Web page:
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Gene Therapy Trial Participant’s Cancer Unrelated to Therapy says BioMarin

September 14, 2022

BioMarin Pharmaceutical reported in an SEC filing that a participant in the late-stage study of its investigational gene therapy to treat hemophilia was diagnosed with B-cell acute lymphoblastic leukemia, which the company believes is not related to the treatment based on initial genetic testing of the leukemic cells.

The company said the overall rate of all cancers observed in all the BMN 270 gene therapy trial patients (2 in approximately 400 patient years of observation) appears consistent with expected rates of cancer in persons with hemophilia.

BioMarin said it has begun a comprehensive assessment of the case. According to the filing: “The preliminary results of genetic testing performed at the site revealed that 85 percent of leukemic cells carried a Philadelphia-like (Ph-like) chromosomal translocation, which is a well-known driver-mutation in leukemic cells. Further, testing on leukemic cells enriched to 90 percent purity from peripheral blood carried negligible levels of BMN 270 vector DNA (less than 1 copy per 500 cells). These negligible, near background levels of BMN 270 indicate that BMN 270 is not clonally expanding in these leukemic cells.”

The company said it is conducting additional genomic analyses, which it expects to confirm the absence of BMN 270 vector integration events contributing to leukemic growth, as well as to provide further insights into the underlying genetic etiology of this case.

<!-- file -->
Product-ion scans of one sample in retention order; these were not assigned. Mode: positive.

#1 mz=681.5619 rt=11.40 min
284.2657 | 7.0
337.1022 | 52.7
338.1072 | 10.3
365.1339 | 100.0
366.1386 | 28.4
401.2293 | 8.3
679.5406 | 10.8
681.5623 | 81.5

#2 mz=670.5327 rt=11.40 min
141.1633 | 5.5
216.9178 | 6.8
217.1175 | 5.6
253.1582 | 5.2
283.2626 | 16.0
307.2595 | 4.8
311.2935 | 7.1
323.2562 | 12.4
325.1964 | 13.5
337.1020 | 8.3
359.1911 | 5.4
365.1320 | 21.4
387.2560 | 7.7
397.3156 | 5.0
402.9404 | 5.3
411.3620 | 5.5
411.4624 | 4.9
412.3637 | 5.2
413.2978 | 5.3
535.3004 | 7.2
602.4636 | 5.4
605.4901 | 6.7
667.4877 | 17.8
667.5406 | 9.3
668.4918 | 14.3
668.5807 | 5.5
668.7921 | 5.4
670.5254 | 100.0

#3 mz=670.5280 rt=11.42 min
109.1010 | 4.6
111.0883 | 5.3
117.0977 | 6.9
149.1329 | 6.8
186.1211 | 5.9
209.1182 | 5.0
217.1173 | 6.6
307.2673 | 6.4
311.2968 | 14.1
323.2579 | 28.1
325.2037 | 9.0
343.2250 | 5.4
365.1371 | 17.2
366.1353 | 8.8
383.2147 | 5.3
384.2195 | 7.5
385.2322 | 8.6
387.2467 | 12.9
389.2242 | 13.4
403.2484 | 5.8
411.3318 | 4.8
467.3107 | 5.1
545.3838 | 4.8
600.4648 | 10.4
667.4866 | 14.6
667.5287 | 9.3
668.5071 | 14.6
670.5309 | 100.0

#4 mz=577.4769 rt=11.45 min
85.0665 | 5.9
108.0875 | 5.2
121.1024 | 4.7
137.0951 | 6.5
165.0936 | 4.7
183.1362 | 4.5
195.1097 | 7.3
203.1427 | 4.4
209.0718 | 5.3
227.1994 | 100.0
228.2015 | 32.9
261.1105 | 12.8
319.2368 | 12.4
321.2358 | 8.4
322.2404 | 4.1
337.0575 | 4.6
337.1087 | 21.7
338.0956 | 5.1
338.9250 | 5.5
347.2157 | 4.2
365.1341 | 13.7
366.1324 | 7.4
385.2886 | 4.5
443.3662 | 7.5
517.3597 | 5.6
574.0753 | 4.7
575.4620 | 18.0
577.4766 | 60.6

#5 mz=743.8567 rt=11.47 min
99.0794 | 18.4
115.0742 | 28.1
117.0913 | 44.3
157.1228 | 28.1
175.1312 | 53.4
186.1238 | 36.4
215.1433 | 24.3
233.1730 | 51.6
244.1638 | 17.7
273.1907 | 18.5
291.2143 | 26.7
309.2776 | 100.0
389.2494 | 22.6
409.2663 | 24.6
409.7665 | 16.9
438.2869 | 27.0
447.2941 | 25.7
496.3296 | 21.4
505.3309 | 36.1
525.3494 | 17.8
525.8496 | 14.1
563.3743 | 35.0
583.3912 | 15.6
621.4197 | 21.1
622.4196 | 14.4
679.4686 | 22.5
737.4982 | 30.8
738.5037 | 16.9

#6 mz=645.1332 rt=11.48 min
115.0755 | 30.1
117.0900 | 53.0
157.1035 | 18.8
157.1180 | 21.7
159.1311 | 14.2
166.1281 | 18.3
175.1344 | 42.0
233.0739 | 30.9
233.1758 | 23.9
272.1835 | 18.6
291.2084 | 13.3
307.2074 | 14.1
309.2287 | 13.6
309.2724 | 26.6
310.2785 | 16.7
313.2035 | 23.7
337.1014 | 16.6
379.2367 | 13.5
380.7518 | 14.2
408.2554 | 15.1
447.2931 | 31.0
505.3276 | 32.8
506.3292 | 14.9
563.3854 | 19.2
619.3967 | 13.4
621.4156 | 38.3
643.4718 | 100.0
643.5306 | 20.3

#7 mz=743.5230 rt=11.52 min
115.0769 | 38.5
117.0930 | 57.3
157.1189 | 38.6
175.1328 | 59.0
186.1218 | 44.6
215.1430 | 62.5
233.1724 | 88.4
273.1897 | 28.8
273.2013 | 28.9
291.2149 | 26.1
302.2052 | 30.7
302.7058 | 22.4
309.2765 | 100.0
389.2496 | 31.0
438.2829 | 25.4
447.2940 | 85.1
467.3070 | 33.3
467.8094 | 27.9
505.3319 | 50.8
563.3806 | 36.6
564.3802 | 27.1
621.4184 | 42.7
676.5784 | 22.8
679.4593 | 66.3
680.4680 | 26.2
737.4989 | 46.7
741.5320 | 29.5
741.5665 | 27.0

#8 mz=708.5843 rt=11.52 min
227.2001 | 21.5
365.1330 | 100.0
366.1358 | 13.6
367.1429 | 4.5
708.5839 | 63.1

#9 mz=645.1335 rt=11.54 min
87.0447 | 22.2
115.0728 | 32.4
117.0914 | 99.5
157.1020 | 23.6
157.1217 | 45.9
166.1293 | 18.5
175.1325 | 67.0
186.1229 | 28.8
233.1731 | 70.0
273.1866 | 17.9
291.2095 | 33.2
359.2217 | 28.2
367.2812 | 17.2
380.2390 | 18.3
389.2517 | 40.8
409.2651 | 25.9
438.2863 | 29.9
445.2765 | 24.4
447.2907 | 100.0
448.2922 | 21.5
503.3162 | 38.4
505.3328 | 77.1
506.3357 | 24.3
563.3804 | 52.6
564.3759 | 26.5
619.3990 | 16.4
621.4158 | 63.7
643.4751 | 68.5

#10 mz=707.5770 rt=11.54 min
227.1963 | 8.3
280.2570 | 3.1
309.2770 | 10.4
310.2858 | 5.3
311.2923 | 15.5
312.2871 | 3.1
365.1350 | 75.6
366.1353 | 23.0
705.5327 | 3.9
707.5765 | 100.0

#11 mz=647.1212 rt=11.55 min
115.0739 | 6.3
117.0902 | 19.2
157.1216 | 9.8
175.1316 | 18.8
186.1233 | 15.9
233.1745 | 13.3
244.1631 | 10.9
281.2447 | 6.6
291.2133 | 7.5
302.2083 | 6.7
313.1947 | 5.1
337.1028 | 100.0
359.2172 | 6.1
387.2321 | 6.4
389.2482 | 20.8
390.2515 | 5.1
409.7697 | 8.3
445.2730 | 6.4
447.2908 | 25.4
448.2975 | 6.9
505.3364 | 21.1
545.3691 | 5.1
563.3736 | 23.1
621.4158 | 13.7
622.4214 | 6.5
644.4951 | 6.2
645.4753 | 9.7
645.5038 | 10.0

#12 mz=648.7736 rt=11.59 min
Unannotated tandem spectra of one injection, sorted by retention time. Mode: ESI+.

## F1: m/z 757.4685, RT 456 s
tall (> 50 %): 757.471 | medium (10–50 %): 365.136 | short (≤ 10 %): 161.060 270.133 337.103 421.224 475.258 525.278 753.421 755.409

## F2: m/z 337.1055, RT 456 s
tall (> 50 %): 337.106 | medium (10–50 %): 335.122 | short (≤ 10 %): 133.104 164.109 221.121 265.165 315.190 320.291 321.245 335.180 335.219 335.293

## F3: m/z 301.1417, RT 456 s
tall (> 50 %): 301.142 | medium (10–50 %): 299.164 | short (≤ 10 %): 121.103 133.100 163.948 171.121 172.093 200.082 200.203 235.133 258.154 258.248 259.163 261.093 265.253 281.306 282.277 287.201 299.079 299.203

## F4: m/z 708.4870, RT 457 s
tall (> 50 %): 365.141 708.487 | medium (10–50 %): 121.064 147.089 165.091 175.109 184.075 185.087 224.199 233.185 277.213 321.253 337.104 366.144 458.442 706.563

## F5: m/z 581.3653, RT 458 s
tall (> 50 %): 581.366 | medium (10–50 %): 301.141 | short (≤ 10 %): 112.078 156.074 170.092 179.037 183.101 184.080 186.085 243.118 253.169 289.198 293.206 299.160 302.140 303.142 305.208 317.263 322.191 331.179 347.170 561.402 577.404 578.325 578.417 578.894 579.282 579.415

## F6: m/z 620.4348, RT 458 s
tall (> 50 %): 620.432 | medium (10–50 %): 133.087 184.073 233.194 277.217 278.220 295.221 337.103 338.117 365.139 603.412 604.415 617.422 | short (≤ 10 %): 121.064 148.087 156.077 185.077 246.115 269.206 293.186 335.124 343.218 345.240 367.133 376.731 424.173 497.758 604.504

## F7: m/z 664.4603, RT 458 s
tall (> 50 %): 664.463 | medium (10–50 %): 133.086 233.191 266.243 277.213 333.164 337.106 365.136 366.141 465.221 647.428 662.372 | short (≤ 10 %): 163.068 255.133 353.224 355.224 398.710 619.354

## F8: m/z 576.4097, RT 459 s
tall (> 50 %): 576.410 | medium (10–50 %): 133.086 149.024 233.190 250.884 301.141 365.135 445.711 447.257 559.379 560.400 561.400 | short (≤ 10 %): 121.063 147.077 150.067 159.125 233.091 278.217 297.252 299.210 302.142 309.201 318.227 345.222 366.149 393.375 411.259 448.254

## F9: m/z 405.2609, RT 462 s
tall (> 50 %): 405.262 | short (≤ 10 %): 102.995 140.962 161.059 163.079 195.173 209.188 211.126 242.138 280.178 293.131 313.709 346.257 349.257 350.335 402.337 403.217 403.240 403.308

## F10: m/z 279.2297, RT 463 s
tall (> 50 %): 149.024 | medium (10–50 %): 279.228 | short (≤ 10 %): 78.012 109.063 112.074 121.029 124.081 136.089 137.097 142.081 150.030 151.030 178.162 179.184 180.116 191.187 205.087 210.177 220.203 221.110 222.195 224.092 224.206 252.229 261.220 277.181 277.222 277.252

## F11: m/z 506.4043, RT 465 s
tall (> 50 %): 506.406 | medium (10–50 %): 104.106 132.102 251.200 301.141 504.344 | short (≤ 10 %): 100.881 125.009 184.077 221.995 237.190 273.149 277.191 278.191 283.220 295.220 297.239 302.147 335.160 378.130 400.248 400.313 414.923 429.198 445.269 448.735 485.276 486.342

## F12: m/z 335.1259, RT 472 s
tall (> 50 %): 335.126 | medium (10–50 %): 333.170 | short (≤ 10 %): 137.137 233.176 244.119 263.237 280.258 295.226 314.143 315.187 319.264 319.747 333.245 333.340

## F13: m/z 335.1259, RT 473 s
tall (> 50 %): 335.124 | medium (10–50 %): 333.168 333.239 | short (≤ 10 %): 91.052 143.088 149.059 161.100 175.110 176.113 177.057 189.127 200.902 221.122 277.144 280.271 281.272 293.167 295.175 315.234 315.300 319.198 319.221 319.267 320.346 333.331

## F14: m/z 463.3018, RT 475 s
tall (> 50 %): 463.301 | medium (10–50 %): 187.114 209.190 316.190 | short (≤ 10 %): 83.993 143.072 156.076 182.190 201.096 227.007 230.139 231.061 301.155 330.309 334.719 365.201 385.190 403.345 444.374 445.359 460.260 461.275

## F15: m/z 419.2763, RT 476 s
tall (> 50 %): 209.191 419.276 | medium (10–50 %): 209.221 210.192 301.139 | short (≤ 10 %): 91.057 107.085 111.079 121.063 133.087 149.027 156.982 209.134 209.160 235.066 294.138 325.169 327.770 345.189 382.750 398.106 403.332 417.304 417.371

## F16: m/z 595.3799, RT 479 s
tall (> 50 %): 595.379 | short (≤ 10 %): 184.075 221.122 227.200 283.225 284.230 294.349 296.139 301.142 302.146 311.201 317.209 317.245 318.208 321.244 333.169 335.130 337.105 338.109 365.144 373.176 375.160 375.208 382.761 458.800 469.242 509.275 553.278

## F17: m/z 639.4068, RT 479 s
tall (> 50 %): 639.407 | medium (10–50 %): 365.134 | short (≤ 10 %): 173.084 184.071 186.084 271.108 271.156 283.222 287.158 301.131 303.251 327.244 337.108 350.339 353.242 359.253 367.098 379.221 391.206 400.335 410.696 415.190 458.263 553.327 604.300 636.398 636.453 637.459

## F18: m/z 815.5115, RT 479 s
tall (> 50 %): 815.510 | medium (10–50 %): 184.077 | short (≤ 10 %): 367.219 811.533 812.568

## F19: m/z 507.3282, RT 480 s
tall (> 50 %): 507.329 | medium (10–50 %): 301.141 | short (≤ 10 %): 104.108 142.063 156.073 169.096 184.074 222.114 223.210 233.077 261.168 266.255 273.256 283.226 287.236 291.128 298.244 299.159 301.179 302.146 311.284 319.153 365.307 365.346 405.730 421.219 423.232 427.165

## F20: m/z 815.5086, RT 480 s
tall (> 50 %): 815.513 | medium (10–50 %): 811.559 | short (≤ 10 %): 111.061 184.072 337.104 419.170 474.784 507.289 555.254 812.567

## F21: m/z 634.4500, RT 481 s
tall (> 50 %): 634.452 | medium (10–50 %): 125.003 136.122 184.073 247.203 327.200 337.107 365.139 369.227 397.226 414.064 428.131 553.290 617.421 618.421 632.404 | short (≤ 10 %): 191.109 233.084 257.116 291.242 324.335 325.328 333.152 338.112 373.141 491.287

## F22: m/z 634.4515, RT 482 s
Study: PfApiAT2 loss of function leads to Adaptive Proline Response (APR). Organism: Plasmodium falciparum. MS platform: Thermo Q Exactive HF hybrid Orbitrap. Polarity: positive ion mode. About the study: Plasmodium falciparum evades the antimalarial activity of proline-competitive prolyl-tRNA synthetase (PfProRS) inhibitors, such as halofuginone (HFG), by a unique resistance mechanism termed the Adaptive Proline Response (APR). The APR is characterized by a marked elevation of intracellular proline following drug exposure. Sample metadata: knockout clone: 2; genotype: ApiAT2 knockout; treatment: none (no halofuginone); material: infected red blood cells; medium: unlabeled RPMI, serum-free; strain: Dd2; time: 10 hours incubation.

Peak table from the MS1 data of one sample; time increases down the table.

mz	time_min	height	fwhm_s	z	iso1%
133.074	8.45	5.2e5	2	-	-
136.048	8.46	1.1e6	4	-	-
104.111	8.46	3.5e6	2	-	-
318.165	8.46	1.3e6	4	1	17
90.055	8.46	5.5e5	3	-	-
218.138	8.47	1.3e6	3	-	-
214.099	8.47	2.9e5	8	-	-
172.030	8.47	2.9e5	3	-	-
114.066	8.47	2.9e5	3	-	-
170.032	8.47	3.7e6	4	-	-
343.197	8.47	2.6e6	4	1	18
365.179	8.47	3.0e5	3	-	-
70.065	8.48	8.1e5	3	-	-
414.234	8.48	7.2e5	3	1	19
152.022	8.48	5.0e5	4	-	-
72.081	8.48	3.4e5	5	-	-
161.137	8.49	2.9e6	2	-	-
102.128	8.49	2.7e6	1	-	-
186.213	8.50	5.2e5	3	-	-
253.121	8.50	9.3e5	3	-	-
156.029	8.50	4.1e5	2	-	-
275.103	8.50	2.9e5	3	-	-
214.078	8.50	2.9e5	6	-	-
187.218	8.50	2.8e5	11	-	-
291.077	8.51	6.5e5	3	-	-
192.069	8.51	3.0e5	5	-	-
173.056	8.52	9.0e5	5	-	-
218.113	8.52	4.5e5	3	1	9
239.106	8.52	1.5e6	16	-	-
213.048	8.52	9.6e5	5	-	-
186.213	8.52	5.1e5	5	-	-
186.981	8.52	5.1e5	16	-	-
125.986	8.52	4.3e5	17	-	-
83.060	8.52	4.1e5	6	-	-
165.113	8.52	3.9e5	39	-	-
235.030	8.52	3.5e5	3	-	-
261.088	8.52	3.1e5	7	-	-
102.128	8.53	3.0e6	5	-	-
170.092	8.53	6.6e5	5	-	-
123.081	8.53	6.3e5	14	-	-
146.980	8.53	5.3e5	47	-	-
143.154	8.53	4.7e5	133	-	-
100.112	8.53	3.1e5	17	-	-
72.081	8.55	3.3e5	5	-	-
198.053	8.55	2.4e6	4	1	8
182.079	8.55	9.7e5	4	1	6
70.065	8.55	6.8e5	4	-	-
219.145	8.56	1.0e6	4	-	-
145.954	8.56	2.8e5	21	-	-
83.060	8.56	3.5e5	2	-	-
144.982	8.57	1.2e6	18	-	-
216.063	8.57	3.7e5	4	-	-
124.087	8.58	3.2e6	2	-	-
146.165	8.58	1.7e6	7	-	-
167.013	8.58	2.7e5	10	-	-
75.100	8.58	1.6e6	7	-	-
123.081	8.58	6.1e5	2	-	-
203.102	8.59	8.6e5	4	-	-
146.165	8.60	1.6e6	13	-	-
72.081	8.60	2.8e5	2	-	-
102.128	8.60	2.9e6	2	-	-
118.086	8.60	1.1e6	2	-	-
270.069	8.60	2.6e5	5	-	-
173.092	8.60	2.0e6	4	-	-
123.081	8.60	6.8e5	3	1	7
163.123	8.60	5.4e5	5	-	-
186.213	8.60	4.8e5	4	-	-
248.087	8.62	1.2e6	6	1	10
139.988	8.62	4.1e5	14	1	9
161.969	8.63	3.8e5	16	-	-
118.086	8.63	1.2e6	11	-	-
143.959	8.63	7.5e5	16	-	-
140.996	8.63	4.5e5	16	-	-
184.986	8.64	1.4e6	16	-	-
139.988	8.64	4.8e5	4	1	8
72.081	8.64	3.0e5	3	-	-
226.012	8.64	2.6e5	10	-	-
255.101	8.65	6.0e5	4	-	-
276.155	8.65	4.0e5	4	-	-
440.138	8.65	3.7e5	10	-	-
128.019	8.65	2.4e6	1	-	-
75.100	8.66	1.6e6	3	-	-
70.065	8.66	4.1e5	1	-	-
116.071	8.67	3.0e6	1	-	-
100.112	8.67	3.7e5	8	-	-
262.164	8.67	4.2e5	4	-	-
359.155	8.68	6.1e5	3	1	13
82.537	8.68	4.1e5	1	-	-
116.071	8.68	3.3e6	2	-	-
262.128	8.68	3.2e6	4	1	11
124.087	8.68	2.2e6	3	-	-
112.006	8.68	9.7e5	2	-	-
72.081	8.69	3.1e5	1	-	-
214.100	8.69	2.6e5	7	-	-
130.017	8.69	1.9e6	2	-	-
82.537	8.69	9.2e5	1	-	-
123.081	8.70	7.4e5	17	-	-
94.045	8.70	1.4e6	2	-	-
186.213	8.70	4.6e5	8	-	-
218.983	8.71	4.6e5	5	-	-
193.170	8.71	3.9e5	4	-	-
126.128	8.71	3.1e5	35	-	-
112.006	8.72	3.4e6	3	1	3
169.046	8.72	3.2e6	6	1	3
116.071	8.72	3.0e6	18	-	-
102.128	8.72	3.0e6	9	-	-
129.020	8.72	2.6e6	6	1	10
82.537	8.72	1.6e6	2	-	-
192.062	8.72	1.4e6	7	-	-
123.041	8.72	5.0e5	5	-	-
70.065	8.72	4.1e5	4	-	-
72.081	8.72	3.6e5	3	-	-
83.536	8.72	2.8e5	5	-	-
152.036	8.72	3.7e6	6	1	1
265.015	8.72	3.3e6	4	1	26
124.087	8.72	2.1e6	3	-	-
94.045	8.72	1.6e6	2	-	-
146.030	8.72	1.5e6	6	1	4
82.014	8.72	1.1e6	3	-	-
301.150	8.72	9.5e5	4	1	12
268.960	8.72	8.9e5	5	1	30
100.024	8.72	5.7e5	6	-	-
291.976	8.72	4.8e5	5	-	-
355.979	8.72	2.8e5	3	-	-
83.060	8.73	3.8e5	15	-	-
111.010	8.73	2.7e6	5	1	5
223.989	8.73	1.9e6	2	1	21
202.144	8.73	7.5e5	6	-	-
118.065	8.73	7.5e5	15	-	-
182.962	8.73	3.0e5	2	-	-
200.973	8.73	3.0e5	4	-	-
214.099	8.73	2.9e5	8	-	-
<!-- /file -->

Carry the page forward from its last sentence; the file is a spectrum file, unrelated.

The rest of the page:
BioMarin has submitted an IND safety report to the U.S. Food and Drug Administration and communicated these findings to international health authorities on September 2, 2022, and no authority has requested a hold on any trial at this time. Currently, all trials of BMN 270 are ongoing, including additional enrollments, with no modifications, and BioMarin said it does not expect to make any modifications in the future due to this event. The Company’s independent Data Safety Monitoring Board agreed that this case did not require any modification to BioMarin’s ongoing trials at this time.

BioMarin received conditional marketing authorization from the European Commission at the end of August for BMN 270, marketed as Roctavian, for adults with severe hemophilia A without a history of factor VIII inhibitors and without detectable antibodies to adeno-associated virus serotype 5.

Though BioMarin had hoped to win U.S. approval for Roctavian, the U.S. Food and Drug Administration notified the company in August 2020 that it would not approve the gene therapy without additional data to demonstrate the durability of the gene therapy. The concern was that event though all of the participants in an open-label phase 1/2 study of the gene therapy remained off prophylactic therapy after a single dose, the data also showed that factor VIII activity levels declined with the most recent year’s data, even though the participants maintained high enough levels of factor VIII to prevent spontaneous bleeding events.

The agency said it wanted to see two years of data from the phase 3 study to provide substantial evidence of a durable effect using annualized bleeding rate, the endpoint of the study. BioMarin said it is still working to bring Roctavian to eligible patients with severe hemophilia A in the United States and said it is targeting a Biologics License Application resubmission for Roctavian by the end of September 2022. Typically, BLA resubmissions are followed by a six-month review procedure. However, the company anticipates three additional months of review may be necessary based on the number of data read-outs that will emerge during the procedure.

Author: Rare Daily Staff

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